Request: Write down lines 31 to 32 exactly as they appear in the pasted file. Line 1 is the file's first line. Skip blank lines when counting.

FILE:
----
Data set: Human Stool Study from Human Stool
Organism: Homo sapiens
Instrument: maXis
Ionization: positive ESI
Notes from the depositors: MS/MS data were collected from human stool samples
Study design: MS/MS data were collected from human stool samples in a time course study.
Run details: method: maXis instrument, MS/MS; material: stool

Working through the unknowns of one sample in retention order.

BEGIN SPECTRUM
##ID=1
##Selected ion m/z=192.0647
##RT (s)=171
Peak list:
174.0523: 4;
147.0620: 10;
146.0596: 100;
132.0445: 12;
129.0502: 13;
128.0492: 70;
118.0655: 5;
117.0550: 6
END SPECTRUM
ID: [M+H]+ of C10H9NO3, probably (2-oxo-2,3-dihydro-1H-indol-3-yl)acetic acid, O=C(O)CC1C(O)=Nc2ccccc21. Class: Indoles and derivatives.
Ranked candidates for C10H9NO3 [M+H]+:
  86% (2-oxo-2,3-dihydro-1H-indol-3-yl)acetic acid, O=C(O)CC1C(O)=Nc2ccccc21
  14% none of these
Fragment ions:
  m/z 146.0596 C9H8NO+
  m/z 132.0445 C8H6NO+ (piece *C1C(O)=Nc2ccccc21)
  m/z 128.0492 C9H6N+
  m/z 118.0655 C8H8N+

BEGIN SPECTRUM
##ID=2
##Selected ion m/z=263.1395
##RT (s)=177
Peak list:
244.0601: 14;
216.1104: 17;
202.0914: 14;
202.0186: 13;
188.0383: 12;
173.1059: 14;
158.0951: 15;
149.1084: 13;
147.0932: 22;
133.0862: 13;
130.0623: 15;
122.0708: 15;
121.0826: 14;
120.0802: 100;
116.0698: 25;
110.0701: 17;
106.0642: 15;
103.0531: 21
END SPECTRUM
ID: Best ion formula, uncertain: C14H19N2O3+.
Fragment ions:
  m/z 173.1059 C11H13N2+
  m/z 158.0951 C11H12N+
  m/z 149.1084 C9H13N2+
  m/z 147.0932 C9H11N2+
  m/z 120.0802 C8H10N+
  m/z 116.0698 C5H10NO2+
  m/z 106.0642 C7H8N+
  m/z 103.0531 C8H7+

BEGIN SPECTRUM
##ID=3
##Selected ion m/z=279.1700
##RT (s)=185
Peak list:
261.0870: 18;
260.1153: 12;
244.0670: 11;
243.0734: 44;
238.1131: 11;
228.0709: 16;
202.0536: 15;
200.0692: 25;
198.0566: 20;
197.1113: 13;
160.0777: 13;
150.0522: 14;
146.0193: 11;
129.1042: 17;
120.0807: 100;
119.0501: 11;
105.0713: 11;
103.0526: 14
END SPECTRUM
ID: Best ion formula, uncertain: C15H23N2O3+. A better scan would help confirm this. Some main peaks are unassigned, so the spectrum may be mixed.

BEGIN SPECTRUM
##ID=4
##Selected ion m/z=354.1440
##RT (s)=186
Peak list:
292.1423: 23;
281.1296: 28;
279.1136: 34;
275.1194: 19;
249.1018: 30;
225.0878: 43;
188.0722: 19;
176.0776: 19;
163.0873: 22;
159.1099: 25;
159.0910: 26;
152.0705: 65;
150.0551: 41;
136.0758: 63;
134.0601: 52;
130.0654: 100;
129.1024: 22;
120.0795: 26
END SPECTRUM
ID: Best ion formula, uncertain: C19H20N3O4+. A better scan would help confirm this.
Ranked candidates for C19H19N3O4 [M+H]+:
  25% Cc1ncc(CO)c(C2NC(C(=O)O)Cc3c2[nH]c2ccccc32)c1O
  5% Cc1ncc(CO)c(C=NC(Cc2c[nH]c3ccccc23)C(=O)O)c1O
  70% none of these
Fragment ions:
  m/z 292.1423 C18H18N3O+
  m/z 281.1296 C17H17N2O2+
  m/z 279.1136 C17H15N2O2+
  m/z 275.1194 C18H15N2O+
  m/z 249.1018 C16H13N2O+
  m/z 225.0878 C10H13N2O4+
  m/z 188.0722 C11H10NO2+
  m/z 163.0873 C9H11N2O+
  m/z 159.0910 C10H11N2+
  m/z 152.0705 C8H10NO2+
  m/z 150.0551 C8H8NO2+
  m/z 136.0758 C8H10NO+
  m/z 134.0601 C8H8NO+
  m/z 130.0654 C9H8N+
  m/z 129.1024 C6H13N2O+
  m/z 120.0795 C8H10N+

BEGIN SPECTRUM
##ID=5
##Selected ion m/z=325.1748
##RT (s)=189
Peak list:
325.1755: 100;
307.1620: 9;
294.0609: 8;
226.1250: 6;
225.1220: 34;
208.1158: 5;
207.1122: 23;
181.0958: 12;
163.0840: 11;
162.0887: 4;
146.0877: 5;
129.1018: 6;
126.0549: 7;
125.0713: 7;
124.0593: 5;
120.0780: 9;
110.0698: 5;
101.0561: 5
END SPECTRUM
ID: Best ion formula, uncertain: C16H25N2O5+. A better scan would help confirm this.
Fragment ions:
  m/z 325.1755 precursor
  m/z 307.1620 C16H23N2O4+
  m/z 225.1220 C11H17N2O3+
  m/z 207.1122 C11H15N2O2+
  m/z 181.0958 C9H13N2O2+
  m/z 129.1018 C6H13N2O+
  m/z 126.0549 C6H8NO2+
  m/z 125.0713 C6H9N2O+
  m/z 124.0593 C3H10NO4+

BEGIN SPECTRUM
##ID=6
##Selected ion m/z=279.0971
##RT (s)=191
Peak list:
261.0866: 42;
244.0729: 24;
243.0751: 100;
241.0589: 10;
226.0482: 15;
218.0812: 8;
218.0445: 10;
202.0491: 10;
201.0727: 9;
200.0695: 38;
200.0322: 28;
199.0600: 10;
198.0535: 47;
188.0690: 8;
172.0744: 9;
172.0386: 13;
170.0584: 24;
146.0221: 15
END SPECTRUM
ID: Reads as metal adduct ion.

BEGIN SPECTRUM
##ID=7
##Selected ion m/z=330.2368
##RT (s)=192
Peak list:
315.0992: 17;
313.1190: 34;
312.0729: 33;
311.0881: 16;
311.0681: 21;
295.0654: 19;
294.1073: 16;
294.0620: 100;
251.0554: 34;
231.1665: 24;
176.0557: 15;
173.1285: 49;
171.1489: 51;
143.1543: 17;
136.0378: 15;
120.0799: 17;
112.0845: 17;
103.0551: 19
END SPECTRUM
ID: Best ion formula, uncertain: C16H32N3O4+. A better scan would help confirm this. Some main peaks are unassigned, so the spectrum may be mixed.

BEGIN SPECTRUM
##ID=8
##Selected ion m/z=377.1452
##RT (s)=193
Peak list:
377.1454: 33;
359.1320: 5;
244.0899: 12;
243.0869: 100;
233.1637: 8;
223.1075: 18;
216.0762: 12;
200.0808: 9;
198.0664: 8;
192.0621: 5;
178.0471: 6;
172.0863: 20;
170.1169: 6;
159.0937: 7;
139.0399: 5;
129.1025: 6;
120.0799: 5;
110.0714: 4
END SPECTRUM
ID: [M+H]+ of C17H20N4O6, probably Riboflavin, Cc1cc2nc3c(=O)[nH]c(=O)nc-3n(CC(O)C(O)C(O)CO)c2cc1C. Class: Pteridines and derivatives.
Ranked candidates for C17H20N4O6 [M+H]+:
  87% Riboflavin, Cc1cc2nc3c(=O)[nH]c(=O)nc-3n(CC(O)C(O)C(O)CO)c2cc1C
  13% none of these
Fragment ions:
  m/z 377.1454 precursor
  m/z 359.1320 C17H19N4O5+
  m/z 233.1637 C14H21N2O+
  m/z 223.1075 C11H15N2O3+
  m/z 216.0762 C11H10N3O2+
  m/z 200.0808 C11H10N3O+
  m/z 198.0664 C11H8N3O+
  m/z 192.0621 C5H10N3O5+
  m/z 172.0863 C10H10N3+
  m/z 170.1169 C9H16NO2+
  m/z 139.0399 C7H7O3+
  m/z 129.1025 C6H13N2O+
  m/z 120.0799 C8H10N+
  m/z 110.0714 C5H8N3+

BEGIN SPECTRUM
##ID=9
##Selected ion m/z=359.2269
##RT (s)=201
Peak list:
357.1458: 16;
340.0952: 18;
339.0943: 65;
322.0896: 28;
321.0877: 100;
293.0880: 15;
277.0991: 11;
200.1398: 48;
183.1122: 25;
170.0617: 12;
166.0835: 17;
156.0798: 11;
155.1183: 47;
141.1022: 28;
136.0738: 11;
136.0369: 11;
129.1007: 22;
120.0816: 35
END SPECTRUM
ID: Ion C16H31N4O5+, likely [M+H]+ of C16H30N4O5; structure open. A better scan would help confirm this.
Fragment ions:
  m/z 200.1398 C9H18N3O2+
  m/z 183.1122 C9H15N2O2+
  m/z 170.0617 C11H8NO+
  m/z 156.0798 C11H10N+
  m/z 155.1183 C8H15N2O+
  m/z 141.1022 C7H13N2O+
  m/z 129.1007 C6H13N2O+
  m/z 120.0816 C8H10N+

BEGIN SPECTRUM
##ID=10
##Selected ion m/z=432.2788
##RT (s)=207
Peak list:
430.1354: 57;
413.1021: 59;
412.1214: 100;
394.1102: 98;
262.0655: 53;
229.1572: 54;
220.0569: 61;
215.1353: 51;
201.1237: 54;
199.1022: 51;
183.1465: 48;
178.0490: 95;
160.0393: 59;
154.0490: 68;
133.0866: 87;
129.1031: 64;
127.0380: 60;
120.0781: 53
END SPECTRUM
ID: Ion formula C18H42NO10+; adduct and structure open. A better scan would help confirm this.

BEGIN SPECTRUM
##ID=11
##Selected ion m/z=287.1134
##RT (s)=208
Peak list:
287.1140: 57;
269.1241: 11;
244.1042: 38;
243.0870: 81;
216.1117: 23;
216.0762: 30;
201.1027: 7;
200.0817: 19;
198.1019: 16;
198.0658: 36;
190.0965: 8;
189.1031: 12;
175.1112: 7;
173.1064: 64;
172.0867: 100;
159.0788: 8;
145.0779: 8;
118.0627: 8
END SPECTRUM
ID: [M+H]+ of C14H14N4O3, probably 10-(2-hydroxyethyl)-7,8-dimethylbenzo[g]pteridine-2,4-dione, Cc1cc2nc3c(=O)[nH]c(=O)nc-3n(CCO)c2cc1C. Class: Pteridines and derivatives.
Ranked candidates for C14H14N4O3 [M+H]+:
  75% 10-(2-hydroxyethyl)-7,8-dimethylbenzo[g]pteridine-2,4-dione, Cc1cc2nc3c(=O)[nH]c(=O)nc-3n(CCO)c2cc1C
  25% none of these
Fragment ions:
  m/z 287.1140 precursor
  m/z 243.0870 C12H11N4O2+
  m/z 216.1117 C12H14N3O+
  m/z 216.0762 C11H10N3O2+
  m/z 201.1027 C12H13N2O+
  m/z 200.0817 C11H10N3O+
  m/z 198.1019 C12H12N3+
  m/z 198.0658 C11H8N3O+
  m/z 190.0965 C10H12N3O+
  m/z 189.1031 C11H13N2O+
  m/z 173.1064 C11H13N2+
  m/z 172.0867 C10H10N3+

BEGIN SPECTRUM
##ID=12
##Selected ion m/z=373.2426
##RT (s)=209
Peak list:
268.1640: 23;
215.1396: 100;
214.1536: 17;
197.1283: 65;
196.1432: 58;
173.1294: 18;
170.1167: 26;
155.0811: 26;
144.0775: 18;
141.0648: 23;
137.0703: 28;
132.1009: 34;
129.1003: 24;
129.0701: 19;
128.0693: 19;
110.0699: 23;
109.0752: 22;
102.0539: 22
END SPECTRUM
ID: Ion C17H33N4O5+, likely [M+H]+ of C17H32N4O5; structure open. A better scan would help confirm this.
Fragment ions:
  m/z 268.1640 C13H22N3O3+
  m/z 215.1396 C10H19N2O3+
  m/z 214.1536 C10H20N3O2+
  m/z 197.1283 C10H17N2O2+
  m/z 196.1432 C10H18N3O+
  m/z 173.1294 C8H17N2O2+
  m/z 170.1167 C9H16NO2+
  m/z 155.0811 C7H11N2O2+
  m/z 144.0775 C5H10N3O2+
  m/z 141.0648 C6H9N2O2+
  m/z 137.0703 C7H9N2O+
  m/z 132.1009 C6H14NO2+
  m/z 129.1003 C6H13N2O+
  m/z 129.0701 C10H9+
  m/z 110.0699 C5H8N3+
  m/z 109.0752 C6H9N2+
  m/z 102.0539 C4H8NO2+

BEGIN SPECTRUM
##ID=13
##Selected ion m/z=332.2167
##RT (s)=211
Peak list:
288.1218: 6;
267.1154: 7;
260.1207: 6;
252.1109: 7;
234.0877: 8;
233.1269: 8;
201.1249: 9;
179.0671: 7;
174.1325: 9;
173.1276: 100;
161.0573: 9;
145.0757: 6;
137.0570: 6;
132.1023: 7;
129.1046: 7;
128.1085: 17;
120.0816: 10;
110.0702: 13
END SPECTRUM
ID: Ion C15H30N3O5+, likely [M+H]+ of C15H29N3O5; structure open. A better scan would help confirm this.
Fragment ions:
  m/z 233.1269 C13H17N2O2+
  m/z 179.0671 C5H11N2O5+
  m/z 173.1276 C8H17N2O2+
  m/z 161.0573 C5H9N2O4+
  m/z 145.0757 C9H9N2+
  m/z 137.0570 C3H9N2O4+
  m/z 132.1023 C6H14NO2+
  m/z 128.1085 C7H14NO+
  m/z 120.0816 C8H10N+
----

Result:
  m/z 118.0655 C8H8N+

BEGIN SPECTRUM